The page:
Shell to link executive pay to carbon reduction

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The week

As World Bank announces extra $200bn investment to combat climate change

Shell has long been a target of environmental activists, like this Greenpeace protest in 2012

Royal Dutch Shell is to link executive pay with carbon emissions targets, following pressure from investors including the Church of England Pensions Board.

The energy giant aims to set three-to-five-year carbon footprint targets every year and has signed a joint statement with a group of 310 investors with more than $32 trillion (£25tn) of assets under management, dubbed Climate Action 100+.

The BBC says the firm “is still in talks with investors over the precise figures over carbon targets and what percentage of pay might be affected, but it is estimated that as many as 1,300 high-level employees could be affected”.

David Cumming of Aviva Investors told the broadcaster: “This is evidence of the growing power of what they call ESG – environmental, social and governance – investing”.

“Investors are increasingly concerned over environmental and social metrics like carbon emissions… and encouraging moves like the one seen today,” he said, adding other oil firms would be forced to follow Shell’s example.

The Church of England under the Archbishop of Canterbury Justin Welby has led the way in pressuring companies it invests in to adopt a more ethical strategy – particularly in regards to fossil fuels.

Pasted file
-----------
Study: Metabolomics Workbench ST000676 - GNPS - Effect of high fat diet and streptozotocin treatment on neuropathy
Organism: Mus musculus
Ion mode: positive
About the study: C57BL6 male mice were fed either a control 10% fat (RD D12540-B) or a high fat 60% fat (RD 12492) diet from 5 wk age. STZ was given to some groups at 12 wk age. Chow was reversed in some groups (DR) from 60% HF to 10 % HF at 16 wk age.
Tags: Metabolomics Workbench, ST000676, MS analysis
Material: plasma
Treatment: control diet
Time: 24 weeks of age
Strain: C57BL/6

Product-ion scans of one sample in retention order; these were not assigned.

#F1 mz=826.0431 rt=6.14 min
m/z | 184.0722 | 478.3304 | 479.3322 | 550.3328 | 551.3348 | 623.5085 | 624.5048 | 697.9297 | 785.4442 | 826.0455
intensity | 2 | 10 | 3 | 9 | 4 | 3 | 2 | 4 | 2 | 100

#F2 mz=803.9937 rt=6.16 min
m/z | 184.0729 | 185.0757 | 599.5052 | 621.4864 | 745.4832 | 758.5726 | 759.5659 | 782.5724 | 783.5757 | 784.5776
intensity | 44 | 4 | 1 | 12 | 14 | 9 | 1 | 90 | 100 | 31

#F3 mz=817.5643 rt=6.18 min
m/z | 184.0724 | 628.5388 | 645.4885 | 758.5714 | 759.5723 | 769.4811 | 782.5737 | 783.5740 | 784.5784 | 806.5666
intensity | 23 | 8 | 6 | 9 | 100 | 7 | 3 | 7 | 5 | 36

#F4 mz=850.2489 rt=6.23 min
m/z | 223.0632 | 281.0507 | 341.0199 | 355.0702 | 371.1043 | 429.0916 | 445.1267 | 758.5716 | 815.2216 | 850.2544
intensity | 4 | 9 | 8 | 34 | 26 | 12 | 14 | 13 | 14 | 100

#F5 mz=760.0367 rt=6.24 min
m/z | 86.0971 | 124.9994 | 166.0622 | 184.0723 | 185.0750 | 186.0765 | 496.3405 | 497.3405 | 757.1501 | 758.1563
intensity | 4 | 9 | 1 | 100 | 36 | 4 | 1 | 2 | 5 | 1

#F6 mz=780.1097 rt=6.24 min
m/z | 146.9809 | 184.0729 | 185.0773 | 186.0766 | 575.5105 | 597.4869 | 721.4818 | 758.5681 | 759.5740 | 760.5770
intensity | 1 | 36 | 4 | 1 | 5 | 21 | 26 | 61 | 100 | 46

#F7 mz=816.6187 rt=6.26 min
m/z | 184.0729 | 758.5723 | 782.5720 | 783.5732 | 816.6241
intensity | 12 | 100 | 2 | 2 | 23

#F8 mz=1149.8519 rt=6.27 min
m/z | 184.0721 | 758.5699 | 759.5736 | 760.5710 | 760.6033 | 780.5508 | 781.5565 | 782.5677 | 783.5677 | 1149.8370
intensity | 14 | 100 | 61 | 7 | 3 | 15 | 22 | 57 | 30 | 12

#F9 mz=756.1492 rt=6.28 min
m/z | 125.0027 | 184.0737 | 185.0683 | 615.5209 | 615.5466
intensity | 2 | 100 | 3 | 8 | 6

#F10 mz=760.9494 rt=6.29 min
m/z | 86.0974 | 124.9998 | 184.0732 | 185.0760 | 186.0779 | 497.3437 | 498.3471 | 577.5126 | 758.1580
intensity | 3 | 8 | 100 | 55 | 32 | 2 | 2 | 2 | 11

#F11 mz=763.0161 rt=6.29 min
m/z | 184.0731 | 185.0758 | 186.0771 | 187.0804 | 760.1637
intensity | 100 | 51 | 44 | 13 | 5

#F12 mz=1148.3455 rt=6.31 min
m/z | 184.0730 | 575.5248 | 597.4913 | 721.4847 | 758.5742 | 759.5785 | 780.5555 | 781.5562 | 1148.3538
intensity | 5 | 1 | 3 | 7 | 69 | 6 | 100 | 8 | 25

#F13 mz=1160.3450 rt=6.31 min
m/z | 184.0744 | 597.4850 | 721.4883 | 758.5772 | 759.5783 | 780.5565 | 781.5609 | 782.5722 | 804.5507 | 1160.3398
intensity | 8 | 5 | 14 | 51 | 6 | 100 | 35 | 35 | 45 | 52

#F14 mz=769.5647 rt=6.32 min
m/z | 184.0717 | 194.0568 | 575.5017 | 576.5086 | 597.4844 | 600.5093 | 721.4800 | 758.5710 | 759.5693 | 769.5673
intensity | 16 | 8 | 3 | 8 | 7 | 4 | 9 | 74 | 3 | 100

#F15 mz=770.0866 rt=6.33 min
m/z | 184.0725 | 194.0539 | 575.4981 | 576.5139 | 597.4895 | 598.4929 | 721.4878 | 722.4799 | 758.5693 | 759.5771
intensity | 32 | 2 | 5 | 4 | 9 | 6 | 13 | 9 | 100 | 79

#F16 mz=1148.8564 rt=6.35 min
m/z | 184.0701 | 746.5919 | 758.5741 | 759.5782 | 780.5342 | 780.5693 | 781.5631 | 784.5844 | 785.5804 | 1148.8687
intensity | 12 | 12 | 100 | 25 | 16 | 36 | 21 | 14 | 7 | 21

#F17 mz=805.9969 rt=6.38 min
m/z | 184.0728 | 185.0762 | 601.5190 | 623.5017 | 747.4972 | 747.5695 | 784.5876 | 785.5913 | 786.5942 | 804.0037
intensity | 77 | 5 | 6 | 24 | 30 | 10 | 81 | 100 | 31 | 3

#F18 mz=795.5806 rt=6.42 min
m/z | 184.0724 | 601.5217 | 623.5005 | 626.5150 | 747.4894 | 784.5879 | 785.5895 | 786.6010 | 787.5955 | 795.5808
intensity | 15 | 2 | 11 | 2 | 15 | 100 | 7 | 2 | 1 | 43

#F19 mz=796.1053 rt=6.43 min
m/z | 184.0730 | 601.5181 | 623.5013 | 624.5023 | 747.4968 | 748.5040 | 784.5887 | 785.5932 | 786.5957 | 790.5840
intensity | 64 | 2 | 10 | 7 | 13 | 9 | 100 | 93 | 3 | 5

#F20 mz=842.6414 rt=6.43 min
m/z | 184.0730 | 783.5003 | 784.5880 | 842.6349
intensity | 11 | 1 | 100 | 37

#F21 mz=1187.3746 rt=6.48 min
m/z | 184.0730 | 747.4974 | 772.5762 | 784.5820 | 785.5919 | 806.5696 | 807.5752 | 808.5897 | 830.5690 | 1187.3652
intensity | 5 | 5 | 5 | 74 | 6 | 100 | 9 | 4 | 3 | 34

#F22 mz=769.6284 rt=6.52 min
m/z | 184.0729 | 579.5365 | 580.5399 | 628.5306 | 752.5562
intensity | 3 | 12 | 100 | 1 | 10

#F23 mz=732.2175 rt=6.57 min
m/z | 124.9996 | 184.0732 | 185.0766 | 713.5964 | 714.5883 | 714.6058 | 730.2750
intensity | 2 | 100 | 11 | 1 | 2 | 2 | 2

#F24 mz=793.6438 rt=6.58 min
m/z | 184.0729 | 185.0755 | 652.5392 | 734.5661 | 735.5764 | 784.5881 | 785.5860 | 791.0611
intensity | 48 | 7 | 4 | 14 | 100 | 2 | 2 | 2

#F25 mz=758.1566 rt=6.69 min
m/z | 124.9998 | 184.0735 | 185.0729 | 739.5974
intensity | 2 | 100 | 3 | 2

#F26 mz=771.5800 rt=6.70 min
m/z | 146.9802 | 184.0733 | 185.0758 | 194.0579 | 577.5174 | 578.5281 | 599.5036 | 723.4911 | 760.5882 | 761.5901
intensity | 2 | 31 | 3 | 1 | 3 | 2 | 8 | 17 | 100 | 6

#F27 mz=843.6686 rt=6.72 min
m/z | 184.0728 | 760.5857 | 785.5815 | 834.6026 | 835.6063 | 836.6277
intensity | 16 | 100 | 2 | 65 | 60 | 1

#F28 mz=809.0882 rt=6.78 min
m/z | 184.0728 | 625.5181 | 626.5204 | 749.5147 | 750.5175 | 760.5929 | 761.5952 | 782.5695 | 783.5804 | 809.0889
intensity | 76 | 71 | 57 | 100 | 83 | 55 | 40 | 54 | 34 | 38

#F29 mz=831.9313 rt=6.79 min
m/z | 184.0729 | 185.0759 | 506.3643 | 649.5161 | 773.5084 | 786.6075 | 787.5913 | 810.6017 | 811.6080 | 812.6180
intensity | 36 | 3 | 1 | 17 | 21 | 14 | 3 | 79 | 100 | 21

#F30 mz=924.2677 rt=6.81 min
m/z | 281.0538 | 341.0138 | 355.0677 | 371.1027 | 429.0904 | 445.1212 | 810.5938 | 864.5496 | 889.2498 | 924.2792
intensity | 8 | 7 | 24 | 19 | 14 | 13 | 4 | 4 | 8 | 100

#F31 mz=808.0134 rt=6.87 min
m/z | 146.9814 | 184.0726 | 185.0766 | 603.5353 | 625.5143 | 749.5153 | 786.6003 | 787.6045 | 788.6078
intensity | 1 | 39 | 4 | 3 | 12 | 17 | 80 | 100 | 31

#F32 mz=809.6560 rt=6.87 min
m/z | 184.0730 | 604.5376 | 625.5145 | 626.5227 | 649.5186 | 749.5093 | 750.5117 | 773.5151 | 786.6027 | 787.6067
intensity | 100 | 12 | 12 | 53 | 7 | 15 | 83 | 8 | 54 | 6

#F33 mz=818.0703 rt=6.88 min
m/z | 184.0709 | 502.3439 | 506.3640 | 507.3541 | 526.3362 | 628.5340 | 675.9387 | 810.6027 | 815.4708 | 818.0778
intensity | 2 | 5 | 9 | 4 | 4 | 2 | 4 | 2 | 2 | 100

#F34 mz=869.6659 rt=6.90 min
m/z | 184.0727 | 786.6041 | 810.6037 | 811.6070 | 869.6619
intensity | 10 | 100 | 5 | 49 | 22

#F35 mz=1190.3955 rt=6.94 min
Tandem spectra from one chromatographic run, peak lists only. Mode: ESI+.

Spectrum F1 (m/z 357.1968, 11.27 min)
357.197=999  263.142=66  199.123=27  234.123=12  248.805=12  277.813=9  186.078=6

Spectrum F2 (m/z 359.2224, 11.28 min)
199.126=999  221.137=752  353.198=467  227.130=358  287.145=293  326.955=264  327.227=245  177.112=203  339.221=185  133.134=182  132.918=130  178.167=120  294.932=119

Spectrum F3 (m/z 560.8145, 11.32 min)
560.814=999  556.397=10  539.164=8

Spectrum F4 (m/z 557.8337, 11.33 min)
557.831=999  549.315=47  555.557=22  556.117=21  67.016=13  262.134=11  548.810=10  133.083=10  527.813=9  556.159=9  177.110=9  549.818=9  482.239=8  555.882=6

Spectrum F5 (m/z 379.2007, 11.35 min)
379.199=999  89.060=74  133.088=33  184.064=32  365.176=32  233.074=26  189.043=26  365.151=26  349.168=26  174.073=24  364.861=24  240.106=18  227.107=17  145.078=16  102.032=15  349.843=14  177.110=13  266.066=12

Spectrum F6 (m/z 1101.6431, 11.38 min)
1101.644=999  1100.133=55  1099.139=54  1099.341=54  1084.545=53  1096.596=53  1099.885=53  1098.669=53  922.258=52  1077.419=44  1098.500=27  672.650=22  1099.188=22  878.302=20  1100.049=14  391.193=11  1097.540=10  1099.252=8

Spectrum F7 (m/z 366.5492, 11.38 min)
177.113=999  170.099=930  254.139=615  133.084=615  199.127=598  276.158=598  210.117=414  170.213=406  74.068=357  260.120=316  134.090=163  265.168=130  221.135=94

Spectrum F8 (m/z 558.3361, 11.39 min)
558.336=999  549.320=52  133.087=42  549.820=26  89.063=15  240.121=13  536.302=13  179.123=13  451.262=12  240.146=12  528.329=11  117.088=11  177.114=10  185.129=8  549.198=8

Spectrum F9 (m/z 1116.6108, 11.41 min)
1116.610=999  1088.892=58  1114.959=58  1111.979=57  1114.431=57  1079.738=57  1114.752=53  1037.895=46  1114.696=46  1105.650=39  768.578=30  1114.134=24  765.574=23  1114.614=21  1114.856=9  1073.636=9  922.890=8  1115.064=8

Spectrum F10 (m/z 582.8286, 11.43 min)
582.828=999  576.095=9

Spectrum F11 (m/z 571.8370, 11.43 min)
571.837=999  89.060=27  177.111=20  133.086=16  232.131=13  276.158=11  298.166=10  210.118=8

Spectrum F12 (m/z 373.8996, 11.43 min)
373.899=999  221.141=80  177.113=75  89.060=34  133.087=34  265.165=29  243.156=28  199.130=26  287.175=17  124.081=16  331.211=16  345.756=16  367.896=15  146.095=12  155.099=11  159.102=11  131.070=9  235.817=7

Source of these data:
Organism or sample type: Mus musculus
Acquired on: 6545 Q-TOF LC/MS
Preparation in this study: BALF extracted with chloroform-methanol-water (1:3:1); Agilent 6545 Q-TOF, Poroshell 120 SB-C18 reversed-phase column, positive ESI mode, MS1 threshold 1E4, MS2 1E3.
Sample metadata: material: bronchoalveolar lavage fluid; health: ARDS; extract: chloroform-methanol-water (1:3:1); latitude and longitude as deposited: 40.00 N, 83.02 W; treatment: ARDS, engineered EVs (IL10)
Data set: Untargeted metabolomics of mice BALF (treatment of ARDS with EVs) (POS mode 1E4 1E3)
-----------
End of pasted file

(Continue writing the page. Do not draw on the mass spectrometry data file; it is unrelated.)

Adam Matthews, director of ethics and engagement for the church’s pensions board, said the Shell move sets a benchmark for the rest of the oil and gas sector.

It comes as government representatives meet in Poland for a United Nations summit on climate change, which will lay out a “rule book” to implement the 2015 Paris climate accord.

In a bid to combat climate change, the World Bank also announced on Monday it is to make $200bn (£157bn) available to fund action from 2021-25 which will help countries adapt to the effects of warming and reduce greenhouse gas emissions.

Jim Yong Kim, the president of the World Bank, said the poorest and most vulnerable people were at the greatest risk, and urged other financial institutions to follow its lead.

The extra $200bn is double the amount available for the World Bank’s current five-year plan, and will include funding towards early-warning systems which is expected to help 250 million people in 30 developing countries prepare for extreme weather. Further funding will also go towards “smart agriculture” which will help protect food production in some of the world’s worst affect developing countries, reports The Guardian.

“We are pushing ourselves to do more and go faster on climate and we call on the global community to do the same,” Kim said. “This is about putting countries and communities in charge of building a safer, more climate-resilient future.”

 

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